PHILADELPHIA – The numbers that were telling were 73 and 42.
The numbers that mattered were 3 and 1.
And although the Flyers came out on the short end of the more important mathematics, they came away from their season opener with a sense of satisfaction, despite not earning a point.
How so? Consider:
Despite losing the game 3-1 to Toronto, the Flyers dictated the play for large stretches of the game. Two-thirds might be a conservative estimate.
Their relentless forecheck forced nine penalties by the Maple Leafs. The Flyers were only 1-for-7 on the power play (and a missed penalty shot to boot) but that’s not indicative of how the Flyers played with the man advantage as they moved the puck well and generated plenty of good scoring chances.
Which brings us back to the initial numbers – 73 and 42.
That is the margin by which the Flyers out-shot the Maple Leafs. No, those are not the number of shots on goal, but rather shots attempted. The Flyers got 32 on goal. Only one went in. the other 41 shots the Flyers generated were either blocked (20) or missed the net (21).
Nevertheless, the combination of such a wide shot disparity and the number of chances the Flyers were able to generate on the power play are a good indicator that the Flyers were simply snake-bitten in the opener.
“Offensively that’s the best we’ve looked in a while,” said coach Peter Laviolette. “But at the end of the day you’ve got to score more than one goal to win a game. We had a lot of chances, but there were plenty of missed shots and shots that they had blocked, it seemed like we had a lot of zone time but you have to give Toronto credit because they made us earn the tough ice and played a solid game defensively.”
The Flyers did dictate puck possession for much of the game – until they fell behind in the third period, which is when Toronto sat back defensively and was able to take away time and space and frustrate the Flyers.
But, until that point, it was quite noticeable that the Flyers were outplaying the Maple Leafs and were it not for Jonathan Bernier playing goal at the top of his game for the Maple Leafs, the game would have been a blowout in the opposite direction.
“I thought we played a good game and we had a lot of great opportunities,” said Vinny Lecavalier, who picked up an assist in his first game as a Flyer. “In the first period, if we went up 2-0 it might have been a different game, but when you can’t score, you can’t score. I thought we had a lot of opportunities to put the game away.”
And the Flyers did, creating a lot of opportunities especially when their top two lines were on the ice.
|Vinny Lecavalier was difficult for the Maple Leafs to contain, and yet, despite all the Flyers chances, they still fell 3-1 in the season opener. |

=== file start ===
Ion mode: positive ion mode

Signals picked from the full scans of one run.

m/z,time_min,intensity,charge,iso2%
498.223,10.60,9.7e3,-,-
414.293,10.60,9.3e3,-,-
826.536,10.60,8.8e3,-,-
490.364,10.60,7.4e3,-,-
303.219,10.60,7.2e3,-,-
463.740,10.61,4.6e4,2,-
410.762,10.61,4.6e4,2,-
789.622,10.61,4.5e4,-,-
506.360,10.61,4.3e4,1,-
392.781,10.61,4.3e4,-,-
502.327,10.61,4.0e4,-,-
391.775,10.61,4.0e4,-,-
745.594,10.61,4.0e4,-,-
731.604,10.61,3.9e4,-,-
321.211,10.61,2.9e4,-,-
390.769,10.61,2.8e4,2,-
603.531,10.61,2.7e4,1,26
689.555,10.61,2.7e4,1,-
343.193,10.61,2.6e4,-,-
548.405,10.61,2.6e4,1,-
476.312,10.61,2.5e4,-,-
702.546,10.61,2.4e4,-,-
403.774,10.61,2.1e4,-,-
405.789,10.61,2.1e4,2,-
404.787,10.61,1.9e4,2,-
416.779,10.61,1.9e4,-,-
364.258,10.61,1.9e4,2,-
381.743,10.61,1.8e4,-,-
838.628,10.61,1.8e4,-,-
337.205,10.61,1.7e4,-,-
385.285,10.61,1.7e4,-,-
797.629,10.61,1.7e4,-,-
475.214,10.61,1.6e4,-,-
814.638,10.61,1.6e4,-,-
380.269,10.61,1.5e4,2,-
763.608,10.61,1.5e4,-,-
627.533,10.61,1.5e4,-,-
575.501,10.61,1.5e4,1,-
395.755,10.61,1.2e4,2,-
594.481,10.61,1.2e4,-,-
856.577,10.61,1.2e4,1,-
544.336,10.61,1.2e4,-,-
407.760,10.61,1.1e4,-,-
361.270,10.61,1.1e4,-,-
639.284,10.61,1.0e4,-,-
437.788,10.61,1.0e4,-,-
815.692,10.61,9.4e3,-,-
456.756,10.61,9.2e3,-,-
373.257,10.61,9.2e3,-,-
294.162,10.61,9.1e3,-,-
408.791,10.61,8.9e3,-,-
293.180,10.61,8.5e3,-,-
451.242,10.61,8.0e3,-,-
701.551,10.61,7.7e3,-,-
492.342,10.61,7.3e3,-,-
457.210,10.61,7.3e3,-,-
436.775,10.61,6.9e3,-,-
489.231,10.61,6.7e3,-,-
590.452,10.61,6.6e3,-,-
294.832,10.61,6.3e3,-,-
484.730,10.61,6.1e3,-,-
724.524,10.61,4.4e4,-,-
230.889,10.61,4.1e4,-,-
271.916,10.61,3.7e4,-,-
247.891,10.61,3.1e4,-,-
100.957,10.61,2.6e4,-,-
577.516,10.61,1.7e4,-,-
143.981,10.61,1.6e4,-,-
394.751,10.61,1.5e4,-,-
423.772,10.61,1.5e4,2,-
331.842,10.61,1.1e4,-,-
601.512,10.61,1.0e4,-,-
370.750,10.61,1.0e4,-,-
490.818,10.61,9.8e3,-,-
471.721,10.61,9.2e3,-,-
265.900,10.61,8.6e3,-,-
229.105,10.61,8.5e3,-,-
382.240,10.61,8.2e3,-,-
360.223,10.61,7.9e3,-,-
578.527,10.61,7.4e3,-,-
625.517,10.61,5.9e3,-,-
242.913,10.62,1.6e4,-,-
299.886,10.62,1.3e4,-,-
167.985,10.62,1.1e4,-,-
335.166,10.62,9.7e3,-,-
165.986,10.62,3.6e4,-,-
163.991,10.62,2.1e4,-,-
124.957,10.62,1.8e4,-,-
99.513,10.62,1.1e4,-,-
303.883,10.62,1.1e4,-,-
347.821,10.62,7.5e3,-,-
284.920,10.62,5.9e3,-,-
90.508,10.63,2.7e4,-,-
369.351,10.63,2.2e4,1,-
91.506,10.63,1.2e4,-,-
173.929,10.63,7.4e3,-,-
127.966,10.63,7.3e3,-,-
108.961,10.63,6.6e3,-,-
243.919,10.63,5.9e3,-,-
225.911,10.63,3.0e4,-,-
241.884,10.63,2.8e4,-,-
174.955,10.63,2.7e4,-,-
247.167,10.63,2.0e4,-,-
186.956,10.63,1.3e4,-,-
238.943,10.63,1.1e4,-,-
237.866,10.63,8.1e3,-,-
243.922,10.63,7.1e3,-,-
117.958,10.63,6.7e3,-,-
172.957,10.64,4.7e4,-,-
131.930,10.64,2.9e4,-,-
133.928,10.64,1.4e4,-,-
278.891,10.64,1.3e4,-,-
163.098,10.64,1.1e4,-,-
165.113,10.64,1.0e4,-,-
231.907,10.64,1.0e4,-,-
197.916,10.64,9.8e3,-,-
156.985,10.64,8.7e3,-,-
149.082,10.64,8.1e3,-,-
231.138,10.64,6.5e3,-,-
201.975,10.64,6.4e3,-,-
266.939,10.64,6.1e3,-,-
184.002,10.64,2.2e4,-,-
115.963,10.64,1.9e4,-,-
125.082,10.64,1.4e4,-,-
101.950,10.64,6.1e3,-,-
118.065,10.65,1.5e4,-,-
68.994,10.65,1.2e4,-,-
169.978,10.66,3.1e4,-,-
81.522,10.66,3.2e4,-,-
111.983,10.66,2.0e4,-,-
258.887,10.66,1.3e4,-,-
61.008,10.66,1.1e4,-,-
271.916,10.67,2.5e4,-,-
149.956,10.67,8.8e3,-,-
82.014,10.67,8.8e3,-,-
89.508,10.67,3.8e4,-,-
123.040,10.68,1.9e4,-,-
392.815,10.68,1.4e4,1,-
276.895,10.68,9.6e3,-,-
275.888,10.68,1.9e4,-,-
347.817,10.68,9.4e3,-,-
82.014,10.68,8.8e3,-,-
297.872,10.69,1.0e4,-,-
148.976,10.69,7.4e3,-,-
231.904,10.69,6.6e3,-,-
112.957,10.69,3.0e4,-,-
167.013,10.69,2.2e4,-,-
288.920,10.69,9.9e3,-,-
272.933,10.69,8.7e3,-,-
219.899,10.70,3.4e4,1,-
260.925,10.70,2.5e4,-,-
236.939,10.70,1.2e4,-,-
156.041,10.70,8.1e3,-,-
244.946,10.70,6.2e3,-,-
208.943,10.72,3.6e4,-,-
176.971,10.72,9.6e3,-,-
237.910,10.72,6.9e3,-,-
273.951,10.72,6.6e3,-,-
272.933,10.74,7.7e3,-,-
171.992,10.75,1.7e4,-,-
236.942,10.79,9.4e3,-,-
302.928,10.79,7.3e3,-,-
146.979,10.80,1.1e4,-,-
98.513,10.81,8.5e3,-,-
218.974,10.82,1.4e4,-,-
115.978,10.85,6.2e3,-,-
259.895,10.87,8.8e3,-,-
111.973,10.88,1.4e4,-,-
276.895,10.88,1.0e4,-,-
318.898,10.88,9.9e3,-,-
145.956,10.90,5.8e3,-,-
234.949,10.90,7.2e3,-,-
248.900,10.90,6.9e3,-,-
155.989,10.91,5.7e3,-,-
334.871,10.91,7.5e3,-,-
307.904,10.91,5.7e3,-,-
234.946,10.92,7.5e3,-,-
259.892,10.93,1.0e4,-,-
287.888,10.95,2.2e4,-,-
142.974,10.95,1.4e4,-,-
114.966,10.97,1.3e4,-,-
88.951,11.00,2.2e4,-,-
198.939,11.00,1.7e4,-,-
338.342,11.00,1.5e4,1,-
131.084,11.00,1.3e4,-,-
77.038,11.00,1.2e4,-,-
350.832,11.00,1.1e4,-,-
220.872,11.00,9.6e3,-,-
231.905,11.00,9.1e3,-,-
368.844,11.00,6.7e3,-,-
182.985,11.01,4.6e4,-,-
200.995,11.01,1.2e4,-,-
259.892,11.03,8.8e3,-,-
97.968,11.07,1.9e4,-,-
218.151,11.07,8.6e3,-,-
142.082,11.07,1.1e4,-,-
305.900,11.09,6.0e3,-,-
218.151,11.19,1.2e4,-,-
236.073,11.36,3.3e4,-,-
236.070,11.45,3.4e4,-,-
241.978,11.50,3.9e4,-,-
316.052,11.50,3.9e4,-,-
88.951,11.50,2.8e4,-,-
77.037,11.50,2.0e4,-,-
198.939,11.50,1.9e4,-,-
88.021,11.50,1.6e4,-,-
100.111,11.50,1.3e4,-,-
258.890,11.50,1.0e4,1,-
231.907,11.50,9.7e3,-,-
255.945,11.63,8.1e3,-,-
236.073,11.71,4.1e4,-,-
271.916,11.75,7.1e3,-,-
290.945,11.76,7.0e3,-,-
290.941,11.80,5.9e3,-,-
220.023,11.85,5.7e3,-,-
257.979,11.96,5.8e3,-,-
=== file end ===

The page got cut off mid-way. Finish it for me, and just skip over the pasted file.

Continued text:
Lecavalier’s line with Wayne Simmonds and Matt Read was dominant. They constantly had the puck and were getting pucks to the net, but aside for one power play goal that came as a result of a nifty dangle by Lecavalier to set up Brayden Schenn, they couldn’t solve Bernier.
Simmonds had a chance on a penalty shot, but missed going five-hole. Meanwhile, both Read and Lecavalier had three great scoring chances apiece on goal, and still came up empty.
The top line of Scott Hartnell, Claude Giroux and Schenn had equal pressure in the Toronto end and posted 19 of those 73 shots, including the lone goal.
“I think we generated a lot of offense in the first period and then they kept going the whole game,” Giroux said. “You know, it’s a tough loss in front of our fans but you know what, we did a lot of good things out there. Most of the game we dominated and we were responsible defensively and a couple mistakes cost us.”
It would have been more ideal for the Flyers to cash in once or twice more on their power plays, and although they didn’t, they still feel there was a lot of good juice in the system and that it would eventually bear more fruit.
“Eventually you’re going to start getting those bounces,” Simmonds said. “Look, Bernier played really well tonight. When that happens you have to just bear down when you get opportunites and try to make them count.”
Nevertheless, the puck movement was crisp, the setups were good, Simmonds and Hartnell teamed up to provide tough screens for Bernier, and to think a second unit consists of such high-end talent as Lecavalier and Mark Streit is off the chain.
Still, the end result is not what the Flyers wanted for their season opener. The goal was to start strong and fast – and there’s still time to do that – but the team can not let the frustration of not being able to beat a tough goaltender one night fester into further frustration.
Instead, the Flyers need to weigh all these positives from the game against Toronto and consider that if they play this way night in and night out, they very well could earn 13 of a possible 20 points every 10 games, and that, friends, is a playoff-worthy pace.
To contact Anthony SanFilippo, email firstname.lastname@example.org or follow him on Twitter @Anthonysan37